Shobhaa De kicks off Manhattan Short Master Class Series
Students at Manhattan Short Film Festival India 2013’s inaugural master class rip into SRK’s latest outing, with a little help from Shobhaa De.
Shah Rukh Khan might be thumping his chest in victory but he surely would have been biting his nails had he been present to hear Mumbai’s H.R. College BMM students’ critiques of Chennai Express. The students had a field day critiquing the film along with outspoken opinion maker and critic Shobhaa De, who kicked off the Manhattan Short Film Festival India 2013 Master Class Series with her topic ‘Reviewing Film Reviews’. “I am going to watch the film tomorrow so based on what you say; I may or may not watch the film! It’s a big responsibility!” said De.
While not many students had watched the film as yet, to which De commented, “Shah Rukh Khan is not going to be happy hearing that,” one student who had watched it, titled her review ‘Ready, Steady, No’. “I swear the movie was longer than the train,” said the student, reading aloud her review. She ended by asking, “What happened to Shah Rukh Khan who worked in films like Kal Ho Na Ho, Swades and K3G?” To which De added, quoting the late legendary film critic Roger Ebert, “No good movie is too long and no bad movie is short enough.”
Terming the film ‘paisa vasool’ another student said, “It was basically a typical Rohit Shetty film because there are flying cars and stunts and fights all over the movie. I won’t say it is a bad movie.” Quick to critique her own lot, De said, “You watched the film closely and you responded with all of yourself. It’s better than most reviews one reads in print!”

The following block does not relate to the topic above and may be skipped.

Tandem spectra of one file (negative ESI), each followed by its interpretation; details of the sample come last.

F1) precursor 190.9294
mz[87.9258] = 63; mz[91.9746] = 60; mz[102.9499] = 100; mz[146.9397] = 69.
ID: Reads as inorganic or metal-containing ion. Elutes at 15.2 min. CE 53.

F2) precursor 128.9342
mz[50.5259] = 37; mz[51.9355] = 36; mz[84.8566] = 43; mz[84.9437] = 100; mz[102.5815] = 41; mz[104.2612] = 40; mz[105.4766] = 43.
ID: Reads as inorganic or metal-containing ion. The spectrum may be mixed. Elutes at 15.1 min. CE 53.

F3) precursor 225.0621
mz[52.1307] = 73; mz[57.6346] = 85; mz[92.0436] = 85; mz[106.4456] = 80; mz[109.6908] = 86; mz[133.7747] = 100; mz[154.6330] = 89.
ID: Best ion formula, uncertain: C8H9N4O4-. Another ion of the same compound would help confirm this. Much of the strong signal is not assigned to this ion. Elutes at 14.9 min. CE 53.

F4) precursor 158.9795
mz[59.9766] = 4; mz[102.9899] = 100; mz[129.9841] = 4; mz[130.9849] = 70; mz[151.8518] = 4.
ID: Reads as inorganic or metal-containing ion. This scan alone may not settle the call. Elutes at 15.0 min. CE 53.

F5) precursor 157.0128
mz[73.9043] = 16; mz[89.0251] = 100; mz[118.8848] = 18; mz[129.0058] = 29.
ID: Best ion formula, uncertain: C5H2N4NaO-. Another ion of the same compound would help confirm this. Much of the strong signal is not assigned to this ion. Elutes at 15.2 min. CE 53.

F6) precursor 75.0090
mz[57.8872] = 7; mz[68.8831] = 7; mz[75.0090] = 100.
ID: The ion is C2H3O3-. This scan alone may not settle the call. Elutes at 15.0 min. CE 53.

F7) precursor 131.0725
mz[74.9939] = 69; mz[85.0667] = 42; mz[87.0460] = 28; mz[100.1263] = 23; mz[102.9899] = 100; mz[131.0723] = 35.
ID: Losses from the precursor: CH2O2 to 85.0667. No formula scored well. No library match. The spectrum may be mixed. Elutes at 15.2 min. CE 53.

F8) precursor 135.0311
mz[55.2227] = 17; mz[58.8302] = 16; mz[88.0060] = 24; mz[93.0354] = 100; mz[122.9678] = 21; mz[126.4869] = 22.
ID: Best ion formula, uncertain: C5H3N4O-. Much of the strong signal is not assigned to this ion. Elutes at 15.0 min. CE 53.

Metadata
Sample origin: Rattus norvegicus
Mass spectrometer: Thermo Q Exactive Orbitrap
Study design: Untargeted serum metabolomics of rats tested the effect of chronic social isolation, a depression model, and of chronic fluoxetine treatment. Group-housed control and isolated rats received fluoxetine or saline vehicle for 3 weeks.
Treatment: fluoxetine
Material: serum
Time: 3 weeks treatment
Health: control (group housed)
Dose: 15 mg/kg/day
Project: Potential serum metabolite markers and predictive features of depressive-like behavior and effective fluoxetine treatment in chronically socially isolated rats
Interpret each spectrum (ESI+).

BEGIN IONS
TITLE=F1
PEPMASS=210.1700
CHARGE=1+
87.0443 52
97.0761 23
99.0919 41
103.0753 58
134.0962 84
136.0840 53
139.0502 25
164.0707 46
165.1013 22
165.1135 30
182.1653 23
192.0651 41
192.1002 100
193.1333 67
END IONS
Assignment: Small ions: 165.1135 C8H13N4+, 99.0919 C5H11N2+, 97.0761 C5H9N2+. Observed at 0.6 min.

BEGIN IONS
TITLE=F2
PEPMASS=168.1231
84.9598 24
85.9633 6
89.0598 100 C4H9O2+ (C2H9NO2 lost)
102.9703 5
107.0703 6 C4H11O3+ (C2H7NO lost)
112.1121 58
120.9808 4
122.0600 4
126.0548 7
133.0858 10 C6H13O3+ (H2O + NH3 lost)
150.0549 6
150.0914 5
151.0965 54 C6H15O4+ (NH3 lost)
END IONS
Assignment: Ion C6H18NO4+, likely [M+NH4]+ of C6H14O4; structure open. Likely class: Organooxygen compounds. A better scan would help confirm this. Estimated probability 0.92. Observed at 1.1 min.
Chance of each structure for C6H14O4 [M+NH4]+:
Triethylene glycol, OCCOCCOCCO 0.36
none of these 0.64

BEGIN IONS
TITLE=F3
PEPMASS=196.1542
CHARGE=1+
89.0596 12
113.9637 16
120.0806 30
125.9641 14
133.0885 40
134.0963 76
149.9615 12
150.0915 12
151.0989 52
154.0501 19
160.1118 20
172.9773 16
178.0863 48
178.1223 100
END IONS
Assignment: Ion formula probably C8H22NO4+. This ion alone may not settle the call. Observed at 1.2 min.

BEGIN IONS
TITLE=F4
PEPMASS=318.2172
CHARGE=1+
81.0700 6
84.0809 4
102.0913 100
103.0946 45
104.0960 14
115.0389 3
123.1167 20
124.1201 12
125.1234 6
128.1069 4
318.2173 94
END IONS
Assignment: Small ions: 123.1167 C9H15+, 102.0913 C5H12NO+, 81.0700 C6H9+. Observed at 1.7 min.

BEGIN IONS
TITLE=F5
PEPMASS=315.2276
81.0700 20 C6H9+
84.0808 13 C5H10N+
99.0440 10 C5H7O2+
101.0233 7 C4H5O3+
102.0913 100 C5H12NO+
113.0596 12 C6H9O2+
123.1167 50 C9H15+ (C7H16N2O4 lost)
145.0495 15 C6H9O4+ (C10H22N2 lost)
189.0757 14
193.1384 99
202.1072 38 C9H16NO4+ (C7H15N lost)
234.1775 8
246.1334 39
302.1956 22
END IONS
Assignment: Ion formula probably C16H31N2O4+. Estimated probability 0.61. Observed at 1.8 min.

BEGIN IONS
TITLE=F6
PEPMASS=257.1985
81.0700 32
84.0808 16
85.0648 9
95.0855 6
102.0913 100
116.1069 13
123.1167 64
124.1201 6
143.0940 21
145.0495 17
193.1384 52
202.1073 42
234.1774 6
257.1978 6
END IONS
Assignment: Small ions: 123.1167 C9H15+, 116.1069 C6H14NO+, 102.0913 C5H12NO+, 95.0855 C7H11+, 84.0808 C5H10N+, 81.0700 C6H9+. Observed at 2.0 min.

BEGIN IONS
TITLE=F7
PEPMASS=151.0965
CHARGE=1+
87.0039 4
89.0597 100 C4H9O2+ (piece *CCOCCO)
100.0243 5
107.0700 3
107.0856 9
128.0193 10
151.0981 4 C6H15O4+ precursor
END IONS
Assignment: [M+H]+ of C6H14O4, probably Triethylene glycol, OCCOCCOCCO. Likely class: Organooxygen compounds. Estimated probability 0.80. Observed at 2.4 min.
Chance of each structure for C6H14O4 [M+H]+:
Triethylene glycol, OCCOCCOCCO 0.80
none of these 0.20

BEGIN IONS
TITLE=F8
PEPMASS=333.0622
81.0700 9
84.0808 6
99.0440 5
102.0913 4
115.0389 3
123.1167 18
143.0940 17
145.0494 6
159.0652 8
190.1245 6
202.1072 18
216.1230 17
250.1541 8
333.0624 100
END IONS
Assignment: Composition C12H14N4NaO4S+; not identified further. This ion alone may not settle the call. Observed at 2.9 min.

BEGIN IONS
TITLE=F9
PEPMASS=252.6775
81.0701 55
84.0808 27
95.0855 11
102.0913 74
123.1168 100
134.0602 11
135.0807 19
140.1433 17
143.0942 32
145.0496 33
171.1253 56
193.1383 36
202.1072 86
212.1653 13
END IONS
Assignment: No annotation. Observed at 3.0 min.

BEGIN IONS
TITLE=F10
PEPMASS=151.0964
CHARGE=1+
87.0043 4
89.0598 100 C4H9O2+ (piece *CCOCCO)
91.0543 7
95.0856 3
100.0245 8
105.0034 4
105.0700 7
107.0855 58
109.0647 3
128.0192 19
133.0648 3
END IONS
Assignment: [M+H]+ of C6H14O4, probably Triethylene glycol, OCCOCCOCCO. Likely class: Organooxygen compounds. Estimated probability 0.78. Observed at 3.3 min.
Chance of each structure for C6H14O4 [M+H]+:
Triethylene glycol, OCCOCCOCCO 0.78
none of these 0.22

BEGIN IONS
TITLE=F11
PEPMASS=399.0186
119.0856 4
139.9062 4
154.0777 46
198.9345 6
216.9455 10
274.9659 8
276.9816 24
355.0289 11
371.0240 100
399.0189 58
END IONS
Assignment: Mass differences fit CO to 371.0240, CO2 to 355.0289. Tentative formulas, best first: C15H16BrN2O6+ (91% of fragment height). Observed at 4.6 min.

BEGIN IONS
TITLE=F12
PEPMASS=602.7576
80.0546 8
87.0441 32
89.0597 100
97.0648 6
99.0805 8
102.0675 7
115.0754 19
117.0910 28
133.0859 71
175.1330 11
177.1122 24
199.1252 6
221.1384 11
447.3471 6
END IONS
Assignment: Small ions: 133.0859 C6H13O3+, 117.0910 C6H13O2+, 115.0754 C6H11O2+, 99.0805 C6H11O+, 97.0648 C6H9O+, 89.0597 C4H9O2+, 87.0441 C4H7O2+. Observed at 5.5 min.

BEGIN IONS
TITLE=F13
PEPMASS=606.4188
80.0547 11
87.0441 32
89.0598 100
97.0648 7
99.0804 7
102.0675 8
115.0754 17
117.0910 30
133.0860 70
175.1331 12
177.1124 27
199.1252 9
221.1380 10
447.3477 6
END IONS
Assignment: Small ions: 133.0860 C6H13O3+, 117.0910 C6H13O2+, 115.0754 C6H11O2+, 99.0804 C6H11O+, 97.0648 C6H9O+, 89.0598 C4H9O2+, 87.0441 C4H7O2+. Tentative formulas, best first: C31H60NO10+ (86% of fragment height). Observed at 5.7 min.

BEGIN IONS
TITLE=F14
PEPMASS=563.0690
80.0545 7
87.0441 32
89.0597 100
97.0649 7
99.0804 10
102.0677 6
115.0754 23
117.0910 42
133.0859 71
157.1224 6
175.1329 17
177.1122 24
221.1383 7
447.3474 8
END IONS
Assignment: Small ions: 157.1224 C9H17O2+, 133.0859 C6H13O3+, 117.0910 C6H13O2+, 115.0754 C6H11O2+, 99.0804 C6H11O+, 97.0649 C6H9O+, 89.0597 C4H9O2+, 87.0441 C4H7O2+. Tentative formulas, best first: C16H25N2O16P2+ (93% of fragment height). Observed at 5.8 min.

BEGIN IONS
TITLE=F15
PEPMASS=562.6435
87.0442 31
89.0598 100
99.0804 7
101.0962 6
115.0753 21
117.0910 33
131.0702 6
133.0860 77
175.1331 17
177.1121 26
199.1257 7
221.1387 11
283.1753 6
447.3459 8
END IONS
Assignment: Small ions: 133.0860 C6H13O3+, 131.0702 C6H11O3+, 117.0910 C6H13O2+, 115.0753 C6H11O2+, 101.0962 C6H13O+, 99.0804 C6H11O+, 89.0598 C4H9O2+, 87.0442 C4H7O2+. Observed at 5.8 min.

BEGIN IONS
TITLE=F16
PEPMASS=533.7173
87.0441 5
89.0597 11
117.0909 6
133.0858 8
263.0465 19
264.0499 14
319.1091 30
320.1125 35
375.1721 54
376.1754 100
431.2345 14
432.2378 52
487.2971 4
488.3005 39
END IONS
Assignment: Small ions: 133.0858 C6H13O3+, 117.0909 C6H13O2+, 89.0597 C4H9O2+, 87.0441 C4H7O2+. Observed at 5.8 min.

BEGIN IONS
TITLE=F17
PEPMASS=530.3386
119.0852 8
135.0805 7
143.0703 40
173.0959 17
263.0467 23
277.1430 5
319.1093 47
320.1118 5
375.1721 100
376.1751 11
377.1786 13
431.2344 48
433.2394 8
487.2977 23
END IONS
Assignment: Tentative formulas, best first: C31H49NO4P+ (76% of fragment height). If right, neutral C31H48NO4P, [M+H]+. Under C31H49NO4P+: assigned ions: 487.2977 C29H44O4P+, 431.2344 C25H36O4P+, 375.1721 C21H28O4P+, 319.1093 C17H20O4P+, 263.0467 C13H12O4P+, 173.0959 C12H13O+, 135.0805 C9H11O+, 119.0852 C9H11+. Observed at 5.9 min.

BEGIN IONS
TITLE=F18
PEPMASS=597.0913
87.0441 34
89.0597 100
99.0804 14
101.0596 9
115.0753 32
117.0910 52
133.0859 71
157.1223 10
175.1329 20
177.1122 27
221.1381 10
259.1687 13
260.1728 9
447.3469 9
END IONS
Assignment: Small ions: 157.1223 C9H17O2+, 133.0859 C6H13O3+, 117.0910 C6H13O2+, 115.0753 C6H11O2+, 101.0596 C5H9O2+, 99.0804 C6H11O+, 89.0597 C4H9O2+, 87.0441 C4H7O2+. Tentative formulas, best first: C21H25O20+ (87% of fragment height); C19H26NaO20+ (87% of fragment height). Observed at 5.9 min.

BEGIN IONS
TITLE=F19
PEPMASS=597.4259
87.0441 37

Educating the students on how to truly appreciate Hindi cinema of today, De said, “Don’t go by the commercial success of a movie. Make up your own mind. Or don’t even hold the commercial success of a movie against it. I know a lot of movie snobs who say that if a movie has made a hundred and fifty crores, it has got to be a lousy film. It must be a mass entertainer; it must be a masala film. There’s nothing wrong with Masala films. These are the films we really enjoy. If I were to tell you that I enjoyed Rowdy Rathore, which I did hugely or Singh is Kinng, I mean you watch it and see it in the context the film was made. Bollywood films are really telling us a lot about ourselves.”
Of course, when De encouraged the students to participate in the Manhattan Short India Women’s Freedom contest, she said, “Think of a script first, it would help!”